Risperidone Effective in Treating Behavioral Problems in Autism

Risperidone improved behavior in children with autism and demonstrated a strong safety profile, including few drug-interactions and side effects, according to a large study sponsored by the US National Institute of Mental Health. Risperidone belongs to a class of drugs called “atypical” anti-psychotics.

The study’s primary goal was to evaluate the efficacy and safety of risperidone (the first widely available atypical anti-psychotic drug) in children with autism who had serious behavioral disturbances.

"Although this study did not attempt to treat the core symptoms of autism, our findings suggest that risperidone can be useful in treating moderate to severe behavior problems that are associated with autism in children," said Lawrence Scahill, PhD, principal investigator at the Yale Child Study Center site.

Aims and Results of the Study

The study was conducted at several medical locations over eight weeks and included a total of 101 children and adolescents (82 boys and 19 girls), aged 5-17 years. Participants randomly received either placebo or risperidone, one of a new class of anti-psychotic medications called “atypical”.

The main objective of treatment was “to reduce impairing behavioral symptoms such as aggression, explosive outbursts, or self-injurious behavior, without significant side effects,” according to a study summary presented at ClinicalTrials.gov.

Results showed risperidone to be significantly more effective than placebo in improving behavior. According to the study’s stringent definition of “improvement”, 69% of the children who received risperidone were “much” or “very much” improved by the end of the study – compared with only 12% of children receiving placebo.

According to ClinicalTrials.gov, these results constitute “the largest positive effect by a medication ever observed in children with autism.”

Side Effects: Risperidone was well tolerated by the children and showed few neurological side effects. However, risperidone was associated with a notable body-weight increase (an average of 6 lbs over the 8-week period).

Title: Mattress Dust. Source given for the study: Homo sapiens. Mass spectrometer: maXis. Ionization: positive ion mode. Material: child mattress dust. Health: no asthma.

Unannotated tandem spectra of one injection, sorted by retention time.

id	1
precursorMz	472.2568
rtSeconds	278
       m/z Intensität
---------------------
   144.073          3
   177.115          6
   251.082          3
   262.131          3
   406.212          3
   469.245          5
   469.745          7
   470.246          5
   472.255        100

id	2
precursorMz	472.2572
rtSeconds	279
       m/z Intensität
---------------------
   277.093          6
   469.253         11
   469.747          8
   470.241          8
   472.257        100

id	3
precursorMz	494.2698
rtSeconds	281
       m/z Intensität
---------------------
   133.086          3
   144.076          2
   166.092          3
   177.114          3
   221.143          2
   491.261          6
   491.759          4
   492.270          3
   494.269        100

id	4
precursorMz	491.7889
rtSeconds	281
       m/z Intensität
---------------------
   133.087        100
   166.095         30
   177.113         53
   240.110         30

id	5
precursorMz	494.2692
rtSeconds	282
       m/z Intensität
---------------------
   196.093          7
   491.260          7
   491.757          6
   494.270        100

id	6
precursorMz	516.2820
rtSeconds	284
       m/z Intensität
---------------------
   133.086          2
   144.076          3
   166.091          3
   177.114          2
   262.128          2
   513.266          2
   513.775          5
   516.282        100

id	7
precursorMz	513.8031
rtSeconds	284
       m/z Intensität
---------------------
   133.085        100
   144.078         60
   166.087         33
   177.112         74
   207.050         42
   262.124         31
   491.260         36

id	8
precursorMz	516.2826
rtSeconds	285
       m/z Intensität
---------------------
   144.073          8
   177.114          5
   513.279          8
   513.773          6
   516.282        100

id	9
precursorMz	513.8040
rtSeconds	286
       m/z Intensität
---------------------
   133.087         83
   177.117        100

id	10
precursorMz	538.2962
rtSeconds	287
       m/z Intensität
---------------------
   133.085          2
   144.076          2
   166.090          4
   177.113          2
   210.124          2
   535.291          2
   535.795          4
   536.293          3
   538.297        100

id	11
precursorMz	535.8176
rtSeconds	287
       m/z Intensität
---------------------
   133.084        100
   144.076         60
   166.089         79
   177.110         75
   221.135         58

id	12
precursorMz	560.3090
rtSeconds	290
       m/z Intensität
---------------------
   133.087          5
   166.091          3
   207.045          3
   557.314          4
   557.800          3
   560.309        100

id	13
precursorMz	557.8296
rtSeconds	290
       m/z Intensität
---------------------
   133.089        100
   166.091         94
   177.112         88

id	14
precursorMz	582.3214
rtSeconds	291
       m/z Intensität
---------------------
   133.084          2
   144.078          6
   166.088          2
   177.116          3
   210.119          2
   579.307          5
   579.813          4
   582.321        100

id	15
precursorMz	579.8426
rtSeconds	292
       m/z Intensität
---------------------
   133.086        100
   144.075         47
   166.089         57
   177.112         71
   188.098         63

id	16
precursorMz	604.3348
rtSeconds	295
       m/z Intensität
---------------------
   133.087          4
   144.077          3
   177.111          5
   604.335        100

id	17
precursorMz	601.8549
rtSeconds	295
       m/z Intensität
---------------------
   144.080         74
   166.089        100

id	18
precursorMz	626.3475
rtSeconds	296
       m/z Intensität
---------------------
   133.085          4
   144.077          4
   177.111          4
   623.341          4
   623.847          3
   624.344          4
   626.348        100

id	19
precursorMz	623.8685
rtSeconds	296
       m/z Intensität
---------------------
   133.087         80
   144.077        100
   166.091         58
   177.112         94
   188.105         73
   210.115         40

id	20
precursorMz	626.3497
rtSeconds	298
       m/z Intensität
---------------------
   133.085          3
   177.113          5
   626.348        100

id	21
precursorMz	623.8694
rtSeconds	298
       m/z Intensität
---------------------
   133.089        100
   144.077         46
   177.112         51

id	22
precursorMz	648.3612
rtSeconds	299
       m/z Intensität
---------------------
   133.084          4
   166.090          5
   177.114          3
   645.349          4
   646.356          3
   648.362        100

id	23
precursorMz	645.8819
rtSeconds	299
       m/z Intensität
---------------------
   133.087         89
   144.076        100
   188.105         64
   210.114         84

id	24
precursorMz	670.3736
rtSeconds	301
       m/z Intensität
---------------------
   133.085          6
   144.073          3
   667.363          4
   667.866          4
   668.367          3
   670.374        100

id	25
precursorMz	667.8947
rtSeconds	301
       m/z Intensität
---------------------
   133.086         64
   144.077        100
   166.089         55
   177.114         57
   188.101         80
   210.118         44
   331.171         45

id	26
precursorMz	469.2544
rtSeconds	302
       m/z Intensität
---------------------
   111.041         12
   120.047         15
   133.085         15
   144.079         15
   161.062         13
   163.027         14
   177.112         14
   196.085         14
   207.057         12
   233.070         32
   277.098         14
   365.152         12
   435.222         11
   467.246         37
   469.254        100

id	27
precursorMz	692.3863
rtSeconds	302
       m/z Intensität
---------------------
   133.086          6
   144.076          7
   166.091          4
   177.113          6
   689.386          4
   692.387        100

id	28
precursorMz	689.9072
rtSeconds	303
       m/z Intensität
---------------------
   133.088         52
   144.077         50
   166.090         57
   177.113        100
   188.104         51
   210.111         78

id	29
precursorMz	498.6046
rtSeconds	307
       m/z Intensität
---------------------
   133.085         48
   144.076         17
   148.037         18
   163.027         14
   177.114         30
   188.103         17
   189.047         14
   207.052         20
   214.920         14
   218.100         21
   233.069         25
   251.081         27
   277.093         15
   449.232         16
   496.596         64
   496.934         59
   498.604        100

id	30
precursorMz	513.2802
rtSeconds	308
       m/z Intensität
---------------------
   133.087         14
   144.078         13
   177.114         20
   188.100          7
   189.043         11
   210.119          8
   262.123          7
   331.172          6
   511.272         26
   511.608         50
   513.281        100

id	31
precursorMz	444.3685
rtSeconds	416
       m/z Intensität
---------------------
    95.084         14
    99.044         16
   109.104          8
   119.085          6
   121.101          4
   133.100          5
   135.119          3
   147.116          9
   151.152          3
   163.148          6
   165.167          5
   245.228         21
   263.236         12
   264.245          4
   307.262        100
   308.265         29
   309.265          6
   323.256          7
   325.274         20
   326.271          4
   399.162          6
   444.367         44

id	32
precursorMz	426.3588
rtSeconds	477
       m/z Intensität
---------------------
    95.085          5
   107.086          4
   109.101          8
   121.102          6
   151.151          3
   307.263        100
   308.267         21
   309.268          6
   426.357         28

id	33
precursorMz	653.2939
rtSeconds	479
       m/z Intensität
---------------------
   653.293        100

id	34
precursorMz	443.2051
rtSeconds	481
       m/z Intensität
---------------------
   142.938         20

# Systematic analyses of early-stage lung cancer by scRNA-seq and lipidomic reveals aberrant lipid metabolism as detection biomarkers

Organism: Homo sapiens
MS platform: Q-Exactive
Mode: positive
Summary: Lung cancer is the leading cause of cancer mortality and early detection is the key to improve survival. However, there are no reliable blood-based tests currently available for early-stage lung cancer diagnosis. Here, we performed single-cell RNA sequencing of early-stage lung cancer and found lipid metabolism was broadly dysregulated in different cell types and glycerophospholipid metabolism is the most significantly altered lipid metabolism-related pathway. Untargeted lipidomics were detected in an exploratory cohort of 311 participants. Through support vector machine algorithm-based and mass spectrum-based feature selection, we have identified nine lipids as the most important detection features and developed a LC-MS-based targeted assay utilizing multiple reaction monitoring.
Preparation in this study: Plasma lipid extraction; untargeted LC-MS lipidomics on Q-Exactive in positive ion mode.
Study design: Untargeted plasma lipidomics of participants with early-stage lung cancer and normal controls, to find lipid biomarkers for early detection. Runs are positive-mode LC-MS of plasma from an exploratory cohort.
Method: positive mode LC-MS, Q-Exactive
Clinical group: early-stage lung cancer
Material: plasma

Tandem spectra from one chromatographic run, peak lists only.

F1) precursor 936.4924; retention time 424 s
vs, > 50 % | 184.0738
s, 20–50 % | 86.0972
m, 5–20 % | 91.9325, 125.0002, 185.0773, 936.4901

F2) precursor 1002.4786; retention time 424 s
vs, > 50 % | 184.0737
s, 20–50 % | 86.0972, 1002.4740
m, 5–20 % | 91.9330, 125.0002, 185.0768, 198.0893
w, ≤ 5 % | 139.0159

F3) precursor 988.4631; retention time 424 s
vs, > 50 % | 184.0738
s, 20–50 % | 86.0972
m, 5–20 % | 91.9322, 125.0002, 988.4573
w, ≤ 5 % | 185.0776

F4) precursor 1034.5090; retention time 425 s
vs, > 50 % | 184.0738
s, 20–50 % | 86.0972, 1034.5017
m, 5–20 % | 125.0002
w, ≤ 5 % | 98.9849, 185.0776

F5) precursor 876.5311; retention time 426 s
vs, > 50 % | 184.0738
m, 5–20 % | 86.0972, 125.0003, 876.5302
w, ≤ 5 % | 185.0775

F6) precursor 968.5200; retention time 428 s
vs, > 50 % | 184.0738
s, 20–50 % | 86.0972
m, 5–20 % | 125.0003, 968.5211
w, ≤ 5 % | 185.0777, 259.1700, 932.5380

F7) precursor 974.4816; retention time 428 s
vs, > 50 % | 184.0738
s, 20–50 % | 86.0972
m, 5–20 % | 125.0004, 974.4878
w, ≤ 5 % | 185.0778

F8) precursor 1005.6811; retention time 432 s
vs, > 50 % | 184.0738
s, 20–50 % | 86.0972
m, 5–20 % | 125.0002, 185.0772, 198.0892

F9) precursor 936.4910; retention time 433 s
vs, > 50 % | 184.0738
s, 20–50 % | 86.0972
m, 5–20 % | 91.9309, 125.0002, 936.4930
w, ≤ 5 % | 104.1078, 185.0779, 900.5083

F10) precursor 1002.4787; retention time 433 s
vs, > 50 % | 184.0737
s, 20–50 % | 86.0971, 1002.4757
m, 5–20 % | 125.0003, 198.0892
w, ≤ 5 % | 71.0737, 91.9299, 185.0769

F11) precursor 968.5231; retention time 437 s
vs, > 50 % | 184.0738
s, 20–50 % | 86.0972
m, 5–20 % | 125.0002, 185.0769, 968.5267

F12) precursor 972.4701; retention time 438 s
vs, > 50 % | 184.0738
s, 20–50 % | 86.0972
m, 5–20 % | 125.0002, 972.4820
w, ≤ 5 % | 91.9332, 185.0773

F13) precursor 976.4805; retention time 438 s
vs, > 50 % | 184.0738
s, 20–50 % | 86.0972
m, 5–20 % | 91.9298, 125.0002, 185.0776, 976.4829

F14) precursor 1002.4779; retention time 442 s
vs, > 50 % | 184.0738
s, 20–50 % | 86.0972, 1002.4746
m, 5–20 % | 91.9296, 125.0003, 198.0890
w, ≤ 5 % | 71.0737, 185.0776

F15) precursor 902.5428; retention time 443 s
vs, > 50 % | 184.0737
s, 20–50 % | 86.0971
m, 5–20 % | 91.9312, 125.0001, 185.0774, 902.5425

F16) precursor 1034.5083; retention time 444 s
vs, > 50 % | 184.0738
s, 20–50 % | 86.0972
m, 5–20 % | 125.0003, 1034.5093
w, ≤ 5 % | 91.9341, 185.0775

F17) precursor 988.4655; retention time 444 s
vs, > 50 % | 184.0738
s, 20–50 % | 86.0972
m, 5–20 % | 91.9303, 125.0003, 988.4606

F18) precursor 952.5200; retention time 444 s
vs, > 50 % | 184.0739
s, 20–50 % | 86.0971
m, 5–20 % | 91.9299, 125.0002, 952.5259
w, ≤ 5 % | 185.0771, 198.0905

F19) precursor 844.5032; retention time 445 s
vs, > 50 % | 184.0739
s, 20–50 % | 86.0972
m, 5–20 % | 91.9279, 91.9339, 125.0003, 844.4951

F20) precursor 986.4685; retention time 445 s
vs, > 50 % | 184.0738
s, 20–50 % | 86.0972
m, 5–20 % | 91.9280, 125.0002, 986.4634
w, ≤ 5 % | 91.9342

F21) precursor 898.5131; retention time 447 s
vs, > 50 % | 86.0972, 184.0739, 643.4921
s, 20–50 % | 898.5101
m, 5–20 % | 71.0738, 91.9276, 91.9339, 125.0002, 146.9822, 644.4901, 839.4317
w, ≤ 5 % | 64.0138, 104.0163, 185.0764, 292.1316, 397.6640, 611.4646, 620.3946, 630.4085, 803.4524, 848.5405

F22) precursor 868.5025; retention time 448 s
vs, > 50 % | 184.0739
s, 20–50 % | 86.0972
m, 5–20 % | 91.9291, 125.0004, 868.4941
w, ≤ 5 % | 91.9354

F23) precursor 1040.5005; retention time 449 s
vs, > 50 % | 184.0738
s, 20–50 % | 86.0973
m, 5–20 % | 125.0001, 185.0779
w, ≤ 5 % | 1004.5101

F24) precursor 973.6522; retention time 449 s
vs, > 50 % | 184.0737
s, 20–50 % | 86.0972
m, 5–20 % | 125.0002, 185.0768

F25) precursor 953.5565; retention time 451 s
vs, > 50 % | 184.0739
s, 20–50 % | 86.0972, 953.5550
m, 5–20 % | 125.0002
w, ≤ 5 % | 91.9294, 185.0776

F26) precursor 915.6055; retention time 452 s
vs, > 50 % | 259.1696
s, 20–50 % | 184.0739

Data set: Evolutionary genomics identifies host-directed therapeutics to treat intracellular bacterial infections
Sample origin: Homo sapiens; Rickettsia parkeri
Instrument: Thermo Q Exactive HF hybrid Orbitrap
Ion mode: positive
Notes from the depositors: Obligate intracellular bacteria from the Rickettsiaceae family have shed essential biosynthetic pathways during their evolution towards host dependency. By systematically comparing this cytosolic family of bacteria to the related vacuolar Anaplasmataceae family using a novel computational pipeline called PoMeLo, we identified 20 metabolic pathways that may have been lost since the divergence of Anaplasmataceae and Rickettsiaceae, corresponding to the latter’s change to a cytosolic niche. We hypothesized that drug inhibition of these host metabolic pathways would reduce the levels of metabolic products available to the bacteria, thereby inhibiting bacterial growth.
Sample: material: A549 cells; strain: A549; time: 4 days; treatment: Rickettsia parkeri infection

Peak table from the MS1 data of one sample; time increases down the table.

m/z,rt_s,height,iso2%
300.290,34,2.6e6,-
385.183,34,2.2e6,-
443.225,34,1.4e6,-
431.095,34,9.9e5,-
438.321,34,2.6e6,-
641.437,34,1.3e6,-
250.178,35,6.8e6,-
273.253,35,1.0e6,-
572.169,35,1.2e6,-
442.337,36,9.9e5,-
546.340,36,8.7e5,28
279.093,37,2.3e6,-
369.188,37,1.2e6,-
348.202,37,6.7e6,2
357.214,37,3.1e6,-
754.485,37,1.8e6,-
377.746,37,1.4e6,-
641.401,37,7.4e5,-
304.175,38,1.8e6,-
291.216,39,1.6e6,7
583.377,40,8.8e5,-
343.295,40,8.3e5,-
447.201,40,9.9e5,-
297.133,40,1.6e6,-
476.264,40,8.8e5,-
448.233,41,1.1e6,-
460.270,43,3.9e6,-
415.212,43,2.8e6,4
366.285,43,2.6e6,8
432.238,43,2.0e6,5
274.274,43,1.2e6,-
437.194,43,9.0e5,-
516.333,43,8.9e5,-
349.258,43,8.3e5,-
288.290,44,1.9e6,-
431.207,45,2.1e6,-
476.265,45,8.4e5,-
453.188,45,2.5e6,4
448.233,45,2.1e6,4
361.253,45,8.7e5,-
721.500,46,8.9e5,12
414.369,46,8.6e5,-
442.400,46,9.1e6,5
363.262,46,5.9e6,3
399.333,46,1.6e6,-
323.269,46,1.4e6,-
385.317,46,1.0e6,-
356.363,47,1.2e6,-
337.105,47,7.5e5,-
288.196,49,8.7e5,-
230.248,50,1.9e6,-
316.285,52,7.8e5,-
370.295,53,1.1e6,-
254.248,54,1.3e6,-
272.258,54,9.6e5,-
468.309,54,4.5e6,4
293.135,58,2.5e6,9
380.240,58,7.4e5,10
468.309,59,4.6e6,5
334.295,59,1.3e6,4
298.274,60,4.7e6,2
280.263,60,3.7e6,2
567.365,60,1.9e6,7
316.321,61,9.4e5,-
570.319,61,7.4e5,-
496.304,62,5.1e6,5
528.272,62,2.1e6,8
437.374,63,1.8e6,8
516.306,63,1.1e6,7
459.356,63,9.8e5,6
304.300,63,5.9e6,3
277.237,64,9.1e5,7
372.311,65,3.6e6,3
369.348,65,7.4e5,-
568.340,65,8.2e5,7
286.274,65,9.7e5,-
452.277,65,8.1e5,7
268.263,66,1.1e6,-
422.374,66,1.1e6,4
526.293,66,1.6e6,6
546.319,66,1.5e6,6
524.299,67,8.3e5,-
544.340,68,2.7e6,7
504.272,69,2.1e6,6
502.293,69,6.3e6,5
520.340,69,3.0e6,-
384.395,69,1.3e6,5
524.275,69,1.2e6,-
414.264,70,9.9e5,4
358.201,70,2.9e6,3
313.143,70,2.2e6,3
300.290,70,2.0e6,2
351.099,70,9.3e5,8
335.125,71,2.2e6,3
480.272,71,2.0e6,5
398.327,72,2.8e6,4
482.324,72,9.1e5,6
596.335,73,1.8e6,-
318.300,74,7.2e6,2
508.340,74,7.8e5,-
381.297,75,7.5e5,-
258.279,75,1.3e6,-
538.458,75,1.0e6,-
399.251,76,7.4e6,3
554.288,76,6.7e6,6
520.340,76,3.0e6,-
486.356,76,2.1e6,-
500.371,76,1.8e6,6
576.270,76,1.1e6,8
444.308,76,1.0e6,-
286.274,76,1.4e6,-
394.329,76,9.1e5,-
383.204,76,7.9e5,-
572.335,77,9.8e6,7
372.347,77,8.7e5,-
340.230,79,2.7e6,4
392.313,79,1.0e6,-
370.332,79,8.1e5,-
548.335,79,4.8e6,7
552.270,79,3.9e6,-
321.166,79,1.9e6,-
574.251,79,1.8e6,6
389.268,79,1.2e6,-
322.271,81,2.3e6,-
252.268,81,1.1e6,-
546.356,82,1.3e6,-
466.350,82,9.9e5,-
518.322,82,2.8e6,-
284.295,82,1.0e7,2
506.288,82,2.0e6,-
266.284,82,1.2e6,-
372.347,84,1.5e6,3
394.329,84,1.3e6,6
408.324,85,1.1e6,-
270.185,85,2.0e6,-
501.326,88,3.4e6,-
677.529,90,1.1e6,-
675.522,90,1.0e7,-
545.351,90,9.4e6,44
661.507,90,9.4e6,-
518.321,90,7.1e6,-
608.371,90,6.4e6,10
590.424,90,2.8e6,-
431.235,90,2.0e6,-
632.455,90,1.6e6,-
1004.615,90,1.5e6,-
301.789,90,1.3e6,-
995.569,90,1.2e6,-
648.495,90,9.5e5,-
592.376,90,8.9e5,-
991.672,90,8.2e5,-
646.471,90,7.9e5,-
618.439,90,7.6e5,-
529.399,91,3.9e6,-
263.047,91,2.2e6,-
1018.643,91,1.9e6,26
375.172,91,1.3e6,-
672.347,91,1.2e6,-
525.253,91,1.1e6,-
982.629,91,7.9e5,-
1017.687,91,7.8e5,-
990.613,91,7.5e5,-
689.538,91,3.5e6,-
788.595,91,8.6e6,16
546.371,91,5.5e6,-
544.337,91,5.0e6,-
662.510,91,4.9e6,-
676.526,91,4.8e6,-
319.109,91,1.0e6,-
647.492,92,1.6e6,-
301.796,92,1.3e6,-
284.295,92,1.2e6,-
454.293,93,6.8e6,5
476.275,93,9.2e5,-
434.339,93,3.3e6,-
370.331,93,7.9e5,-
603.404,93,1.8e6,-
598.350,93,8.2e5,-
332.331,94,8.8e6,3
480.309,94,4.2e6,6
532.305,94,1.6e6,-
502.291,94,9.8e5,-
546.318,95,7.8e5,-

Autism – Symptoms and Behavior

Autism is a chronic condition appearing in early childhood and characterized by core symptoms that include a reduced ability to relate socially, delayed language development, and restricted patterns of behavior. Autism affects up to 20 per 10,000 children. The causes of autism are unknown in most cases, but evidence suggests abnormalities in brain development. Moreover, twin and family studies indicate a strong genetic component.

Children with autism also frequently demonstrate significant behavioral disturbances, such as self-injury, aggression, hyperactivity and tantrums in response to routine environmental demands. Treatment for these disturbances primarily consists of behavioral therapy and medications.

Doctors have tried to treat autism with a variety of medications, with limited success – only haloperidol has shown superior effect over placebo in helping to reduce serious behavioral problems in more than one placebo-controlled study. Moreover, concerns about haloperidol’s neurological and other side effects hamper widespread use in children.

“Atypical” Anti-psychotics

Although few studies of atypical anti-psychotic medications have been conducted in children, this drug class shows promise in treating children with autism. Clinical studies have shown that atypical anti-psychotics offer great benefit in adults with schizophrenia, as well as causing fewer neurological side effects than older medications.

Posted: July 2005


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